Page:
Mark Fisher on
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The Remarkably Resourceful Cord Cutters of Cleveland: Streaming Game 7 of the 2016 NBA Finals
“How the Cavs become #1 and Fios TV rocketed to #2 in Cleveland on Sunday Night”
During Game 7 of the NBA Finals, devoted Cavs fans would not be denied… the opportunity to stream the game and see their Cavaliers make history.
Perspective From a Warriors Fan
As a lifelong Bay Area resident and Warriors fan, it pains me to have to write this post. The Cavs came back from a seemingly impossible position to overcome 3 games to 1 deficit to win the NBA championship in game 7 that was played at the Oracle Arena in Oakland. There is no longer any danger of King James abdicating the throne. Despite my desire to see the Warriors win and take the title for the 2nd year in a row, I must admit that the series turned into an epic battle with much at stake for both sides and, at the end of the day, a great product for the NBA. I have great respect for Cleveland’s fight and grit throughout. So, in the end, the NBA wins and, I expect will draw in an even larger audience in the coming years to follow this great sport.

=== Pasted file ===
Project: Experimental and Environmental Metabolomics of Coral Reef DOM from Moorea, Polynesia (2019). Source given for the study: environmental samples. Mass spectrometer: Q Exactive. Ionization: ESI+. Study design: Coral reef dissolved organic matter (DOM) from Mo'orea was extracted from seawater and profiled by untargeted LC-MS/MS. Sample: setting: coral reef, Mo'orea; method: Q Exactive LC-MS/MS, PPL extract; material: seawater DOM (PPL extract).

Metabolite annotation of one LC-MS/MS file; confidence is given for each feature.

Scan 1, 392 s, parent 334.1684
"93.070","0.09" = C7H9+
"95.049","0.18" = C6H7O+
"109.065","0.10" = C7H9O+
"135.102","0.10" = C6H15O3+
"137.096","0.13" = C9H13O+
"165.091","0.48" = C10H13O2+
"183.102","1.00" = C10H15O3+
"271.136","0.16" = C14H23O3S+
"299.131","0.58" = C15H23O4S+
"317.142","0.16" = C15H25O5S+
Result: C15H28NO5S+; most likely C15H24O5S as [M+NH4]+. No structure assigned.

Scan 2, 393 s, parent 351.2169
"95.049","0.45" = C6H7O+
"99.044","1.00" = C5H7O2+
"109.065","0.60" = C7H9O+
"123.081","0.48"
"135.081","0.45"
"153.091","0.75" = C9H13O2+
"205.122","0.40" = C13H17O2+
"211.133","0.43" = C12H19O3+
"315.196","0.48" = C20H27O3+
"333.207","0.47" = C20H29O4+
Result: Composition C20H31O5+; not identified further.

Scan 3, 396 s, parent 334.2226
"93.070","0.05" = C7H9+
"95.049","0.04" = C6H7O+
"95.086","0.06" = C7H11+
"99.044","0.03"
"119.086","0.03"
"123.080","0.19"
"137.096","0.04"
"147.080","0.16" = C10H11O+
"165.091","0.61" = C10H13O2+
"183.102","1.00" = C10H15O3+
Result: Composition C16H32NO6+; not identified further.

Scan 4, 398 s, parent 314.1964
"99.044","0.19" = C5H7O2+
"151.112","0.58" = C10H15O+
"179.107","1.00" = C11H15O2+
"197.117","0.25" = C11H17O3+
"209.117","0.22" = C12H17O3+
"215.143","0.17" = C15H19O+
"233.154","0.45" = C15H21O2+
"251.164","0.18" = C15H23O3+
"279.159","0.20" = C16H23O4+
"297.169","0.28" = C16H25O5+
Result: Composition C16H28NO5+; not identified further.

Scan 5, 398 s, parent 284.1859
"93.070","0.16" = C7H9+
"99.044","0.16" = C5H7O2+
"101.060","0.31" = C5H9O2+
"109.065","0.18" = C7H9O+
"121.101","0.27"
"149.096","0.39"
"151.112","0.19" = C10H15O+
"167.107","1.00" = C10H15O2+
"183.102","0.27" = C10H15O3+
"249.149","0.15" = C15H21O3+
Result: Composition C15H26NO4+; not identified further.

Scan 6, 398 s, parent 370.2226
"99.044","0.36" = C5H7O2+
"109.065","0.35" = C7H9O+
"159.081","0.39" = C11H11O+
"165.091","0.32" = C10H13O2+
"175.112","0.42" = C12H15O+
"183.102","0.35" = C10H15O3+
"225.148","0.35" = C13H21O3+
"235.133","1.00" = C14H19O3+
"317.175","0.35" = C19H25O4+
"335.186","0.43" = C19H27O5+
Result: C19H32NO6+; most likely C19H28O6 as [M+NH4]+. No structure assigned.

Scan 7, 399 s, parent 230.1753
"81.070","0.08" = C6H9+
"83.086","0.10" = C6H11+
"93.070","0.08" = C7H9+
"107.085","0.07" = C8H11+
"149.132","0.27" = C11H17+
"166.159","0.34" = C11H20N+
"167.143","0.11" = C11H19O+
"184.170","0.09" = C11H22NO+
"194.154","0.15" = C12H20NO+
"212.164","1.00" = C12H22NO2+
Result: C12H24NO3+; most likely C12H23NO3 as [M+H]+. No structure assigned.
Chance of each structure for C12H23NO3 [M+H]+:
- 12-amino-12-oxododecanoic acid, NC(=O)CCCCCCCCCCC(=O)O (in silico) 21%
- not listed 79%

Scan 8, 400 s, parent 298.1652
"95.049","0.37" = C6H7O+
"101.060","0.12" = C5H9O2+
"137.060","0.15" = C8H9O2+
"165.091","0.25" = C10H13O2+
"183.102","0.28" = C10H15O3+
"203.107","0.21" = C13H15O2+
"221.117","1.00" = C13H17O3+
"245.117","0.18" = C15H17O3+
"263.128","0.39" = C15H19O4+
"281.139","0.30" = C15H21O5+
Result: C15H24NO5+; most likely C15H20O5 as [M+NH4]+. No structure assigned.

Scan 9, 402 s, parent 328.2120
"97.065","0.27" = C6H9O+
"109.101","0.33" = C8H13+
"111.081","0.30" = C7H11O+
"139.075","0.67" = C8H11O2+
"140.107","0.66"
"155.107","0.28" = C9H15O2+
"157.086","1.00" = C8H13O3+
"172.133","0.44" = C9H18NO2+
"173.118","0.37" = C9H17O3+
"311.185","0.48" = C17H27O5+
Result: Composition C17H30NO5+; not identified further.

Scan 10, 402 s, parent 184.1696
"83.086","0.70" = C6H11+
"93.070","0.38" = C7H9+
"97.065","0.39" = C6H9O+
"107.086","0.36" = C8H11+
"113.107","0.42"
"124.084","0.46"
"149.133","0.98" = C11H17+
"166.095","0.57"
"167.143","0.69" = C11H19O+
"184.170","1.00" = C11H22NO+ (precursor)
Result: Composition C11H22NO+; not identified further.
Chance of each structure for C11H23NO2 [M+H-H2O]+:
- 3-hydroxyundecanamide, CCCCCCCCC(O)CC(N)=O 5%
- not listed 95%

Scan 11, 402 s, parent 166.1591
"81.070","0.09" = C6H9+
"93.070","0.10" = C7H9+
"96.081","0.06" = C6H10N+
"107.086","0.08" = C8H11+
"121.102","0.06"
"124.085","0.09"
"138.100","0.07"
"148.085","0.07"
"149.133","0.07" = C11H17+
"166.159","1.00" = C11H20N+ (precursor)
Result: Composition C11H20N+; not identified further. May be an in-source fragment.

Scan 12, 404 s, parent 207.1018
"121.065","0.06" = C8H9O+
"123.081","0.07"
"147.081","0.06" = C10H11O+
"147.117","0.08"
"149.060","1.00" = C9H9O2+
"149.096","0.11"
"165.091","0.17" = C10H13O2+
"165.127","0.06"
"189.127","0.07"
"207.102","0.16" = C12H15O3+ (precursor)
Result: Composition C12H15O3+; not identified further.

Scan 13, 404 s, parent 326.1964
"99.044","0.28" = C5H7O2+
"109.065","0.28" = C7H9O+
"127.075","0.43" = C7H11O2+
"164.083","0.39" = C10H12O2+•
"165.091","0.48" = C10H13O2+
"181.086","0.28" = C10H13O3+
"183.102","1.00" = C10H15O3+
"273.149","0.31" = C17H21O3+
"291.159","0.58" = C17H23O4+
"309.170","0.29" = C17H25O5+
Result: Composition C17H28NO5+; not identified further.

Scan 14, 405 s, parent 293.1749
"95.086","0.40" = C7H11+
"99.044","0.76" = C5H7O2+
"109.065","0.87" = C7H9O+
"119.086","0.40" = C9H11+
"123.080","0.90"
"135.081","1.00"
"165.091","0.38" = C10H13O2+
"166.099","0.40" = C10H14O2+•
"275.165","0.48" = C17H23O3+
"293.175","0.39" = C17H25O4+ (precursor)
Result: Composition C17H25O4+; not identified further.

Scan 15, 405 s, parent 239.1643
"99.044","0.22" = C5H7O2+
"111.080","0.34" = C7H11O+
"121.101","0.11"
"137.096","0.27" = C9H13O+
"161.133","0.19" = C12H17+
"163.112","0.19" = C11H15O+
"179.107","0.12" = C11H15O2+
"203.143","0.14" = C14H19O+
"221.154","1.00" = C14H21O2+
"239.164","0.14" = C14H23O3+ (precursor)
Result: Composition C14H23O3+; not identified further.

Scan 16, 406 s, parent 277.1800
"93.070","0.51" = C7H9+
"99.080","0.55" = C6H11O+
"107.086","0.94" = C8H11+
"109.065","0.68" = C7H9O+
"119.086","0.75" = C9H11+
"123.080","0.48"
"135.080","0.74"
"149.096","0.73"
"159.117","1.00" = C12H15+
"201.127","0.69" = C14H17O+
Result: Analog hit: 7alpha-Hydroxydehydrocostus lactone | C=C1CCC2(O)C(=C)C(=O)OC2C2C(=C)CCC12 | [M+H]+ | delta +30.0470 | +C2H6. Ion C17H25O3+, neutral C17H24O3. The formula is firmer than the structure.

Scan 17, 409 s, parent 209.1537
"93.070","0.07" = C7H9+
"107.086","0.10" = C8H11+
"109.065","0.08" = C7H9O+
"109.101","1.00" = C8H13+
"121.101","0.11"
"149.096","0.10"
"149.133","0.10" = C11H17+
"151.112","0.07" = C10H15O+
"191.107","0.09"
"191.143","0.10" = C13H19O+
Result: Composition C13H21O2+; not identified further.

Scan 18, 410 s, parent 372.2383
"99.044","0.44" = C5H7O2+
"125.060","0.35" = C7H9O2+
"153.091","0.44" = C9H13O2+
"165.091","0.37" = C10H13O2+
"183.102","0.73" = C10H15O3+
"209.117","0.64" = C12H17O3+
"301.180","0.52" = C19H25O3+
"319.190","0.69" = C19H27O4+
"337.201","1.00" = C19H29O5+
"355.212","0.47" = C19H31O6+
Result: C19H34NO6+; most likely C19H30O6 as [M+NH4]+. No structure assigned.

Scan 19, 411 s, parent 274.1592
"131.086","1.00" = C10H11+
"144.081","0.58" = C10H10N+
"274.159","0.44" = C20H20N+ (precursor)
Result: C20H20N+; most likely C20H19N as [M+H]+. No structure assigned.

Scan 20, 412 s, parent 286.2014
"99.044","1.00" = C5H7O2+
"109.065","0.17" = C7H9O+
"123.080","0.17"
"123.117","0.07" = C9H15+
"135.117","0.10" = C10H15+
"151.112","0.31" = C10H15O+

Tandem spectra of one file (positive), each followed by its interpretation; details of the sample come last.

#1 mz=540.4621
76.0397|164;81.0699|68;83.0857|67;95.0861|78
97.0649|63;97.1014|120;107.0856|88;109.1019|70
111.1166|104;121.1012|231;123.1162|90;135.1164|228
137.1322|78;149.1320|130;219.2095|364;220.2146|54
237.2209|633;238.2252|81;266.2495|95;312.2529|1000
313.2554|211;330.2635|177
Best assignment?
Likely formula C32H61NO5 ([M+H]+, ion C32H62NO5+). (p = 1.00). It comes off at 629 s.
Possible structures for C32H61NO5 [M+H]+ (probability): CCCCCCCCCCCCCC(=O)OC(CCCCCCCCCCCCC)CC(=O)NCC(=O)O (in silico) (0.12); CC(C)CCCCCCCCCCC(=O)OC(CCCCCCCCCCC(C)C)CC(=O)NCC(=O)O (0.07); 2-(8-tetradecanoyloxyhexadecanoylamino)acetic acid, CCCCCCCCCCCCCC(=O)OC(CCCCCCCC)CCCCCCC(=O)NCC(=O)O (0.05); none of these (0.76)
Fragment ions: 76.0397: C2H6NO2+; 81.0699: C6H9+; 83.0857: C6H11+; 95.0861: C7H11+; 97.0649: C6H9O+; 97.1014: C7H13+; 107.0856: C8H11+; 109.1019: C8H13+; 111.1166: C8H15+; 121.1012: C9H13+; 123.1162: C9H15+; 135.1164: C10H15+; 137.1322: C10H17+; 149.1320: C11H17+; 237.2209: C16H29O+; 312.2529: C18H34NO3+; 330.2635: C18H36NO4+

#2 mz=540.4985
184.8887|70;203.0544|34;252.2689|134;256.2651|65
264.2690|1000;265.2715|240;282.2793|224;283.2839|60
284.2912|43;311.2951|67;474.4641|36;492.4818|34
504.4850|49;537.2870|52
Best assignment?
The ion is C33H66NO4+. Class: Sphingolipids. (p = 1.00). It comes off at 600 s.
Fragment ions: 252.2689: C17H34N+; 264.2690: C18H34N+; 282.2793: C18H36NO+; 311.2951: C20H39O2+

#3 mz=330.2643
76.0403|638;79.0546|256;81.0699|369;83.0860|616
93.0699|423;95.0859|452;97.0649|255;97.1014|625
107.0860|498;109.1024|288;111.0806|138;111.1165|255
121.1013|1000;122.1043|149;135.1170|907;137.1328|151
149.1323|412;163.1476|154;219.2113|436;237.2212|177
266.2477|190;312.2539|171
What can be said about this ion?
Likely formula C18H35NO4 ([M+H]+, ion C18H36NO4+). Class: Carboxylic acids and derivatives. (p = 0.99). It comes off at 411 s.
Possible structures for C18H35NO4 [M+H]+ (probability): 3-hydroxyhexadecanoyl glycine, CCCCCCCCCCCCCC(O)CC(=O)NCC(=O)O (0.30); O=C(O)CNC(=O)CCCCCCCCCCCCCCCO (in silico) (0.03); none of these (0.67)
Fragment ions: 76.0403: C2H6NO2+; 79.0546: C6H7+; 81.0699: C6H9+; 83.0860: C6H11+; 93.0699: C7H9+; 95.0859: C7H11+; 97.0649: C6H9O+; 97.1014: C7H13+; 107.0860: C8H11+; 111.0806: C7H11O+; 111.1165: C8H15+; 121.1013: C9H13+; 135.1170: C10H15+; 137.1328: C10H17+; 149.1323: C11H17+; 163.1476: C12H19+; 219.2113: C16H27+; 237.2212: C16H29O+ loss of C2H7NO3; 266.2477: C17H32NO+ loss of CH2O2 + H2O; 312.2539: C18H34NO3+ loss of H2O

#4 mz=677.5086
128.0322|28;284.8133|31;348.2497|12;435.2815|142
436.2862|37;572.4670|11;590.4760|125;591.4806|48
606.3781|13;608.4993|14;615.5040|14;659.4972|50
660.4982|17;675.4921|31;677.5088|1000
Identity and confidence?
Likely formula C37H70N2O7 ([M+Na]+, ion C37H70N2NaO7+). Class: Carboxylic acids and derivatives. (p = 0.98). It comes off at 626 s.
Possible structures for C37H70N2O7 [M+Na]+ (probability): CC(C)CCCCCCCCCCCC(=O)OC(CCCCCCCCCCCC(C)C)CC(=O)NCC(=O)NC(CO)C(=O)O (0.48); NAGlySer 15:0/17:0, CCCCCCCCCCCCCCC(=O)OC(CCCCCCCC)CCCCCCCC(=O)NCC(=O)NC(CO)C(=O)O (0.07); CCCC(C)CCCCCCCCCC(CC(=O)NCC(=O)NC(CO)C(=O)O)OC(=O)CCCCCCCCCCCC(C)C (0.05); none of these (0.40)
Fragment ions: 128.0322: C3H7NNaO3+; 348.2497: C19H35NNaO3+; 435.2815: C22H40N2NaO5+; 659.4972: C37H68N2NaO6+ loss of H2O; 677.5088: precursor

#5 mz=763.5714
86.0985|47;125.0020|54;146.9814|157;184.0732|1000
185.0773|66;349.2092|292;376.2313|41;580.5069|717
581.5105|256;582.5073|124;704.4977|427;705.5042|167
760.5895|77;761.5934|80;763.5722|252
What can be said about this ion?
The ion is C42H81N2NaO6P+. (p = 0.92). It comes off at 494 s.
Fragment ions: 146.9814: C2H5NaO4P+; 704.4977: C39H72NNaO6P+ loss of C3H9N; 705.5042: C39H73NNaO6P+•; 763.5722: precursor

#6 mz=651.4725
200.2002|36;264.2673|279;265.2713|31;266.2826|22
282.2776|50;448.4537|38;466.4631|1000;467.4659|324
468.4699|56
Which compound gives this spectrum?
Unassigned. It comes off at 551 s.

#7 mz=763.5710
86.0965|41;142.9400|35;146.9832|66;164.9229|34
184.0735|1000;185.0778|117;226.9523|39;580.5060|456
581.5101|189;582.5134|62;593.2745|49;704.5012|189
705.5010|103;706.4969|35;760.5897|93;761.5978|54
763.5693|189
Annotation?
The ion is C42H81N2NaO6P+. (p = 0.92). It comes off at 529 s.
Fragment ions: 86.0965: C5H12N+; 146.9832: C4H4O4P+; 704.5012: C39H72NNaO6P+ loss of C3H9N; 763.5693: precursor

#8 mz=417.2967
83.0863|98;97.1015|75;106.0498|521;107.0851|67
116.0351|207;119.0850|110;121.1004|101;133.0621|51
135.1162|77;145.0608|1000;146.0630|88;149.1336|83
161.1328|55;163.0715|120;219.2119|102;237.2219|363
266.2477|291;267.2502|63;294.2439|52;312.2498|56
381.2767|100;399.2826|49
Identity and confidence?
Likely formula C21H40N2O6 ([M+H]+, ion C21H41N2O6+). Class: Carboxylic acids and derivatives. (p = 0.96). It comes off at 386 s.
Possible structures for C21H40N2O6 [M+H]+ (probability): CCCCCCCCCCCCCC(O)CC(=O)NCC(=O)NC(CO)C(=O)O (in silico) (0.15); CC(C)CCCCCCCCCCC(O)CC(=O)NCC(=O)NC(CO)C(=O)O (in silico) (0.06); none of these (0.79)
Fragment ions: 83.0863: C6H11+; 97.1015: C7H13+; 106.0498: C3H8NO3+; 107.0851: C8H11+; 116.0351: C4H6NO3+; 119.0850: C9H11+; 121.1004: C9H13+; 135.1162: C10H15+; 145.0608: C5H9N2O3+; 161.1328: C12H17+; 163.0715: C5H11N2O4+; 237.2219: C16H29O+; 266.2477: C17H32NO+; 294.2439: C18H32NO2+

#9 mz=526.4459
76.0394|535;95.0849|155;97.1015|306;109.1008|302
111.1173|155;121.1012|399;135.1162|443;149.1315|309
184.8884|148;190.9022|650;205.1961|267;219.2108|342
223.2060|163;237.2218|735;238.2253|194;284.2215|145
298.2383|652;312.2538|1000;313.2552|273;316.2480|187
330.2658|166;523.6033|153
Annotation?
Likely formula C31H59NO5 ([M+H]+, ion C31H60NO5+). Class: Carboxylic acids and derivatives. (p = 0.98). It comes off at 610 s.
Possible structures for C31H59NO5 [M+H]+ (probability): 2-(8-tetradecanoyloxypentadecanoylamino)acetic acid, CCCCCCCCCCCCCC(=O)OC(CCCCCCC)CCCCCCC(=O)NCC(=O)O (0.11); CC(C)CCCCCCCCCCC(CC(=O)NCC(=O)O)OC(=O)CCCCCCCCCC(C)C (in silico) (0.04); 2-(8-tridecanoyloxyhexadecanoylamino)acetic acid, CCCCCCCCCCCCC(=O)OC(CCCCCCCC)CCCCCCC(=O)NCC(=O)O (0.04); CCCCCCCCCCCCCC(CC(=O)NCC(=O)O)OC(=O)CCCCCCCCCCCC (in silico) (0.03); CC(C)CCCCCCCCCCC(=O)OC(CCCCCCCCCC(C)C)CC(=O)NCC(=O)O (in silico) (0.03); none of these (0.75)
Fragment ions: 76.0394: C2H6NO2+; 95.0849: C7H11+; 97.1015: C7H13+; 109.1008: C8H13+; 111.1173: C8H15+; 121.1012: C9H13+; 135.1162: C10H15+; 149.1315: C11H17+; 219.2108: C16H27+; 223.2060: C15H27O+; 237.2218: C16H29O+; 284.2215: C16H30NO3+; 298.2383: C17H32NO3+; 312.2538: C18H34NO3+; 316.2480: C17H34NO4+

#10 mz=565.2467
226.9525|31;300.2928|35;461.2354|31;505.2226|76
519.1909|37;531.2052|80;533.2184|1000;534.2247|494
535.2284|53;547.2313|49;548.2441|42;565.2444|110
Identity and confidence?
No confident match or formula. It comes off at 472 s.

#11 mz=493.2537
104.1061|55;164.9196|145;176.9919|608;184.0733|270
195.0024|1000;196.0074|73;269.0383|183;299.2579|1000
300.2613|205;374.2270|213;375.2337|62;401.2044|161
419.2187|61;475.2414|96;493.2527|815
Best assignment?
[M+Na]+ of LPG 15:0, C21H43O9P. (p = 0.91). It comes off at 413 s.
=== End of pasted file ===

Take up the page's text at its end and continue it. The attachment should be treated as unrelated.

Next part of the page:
Limitations in Streaming the 2016 NBA Finals
So, let’s move on to the real purpose behind this post. What about those who decided to stream the game? Given our broad deployment of Open Cache systems in the US, we were able to look across the country on Sunday evening as game 7 was underway and see the impact of those streaming the last game of the series. In our scan across the US, one market caught our attention quickly – Cleveland.
First, some context. ABC had broadcast and streaming rights for the game. For anyone tuning in on broadcast Television, there was only one channel to watch. But, for those in Cleveland who wanted to stream the game or, more importantly, for those cord cutters, for whom streaming was the only option, there was an issue. ABC was not streaming the game in Cleveland. On the abc.com site, Cleveland fans were greeted with this sad asterisk and comment:
* The ABC live stream requires a participating TV provider account. Show and episode availability are subject to change. Live streaming available in Chicago, Fresno, Houston, Los Angeles, New York City, Philadelphia, Raleigh-Durham and San Francisco.
What?! No ABC.go.com streaming in Cleveland. A travesty! But, for the faithful, there is way.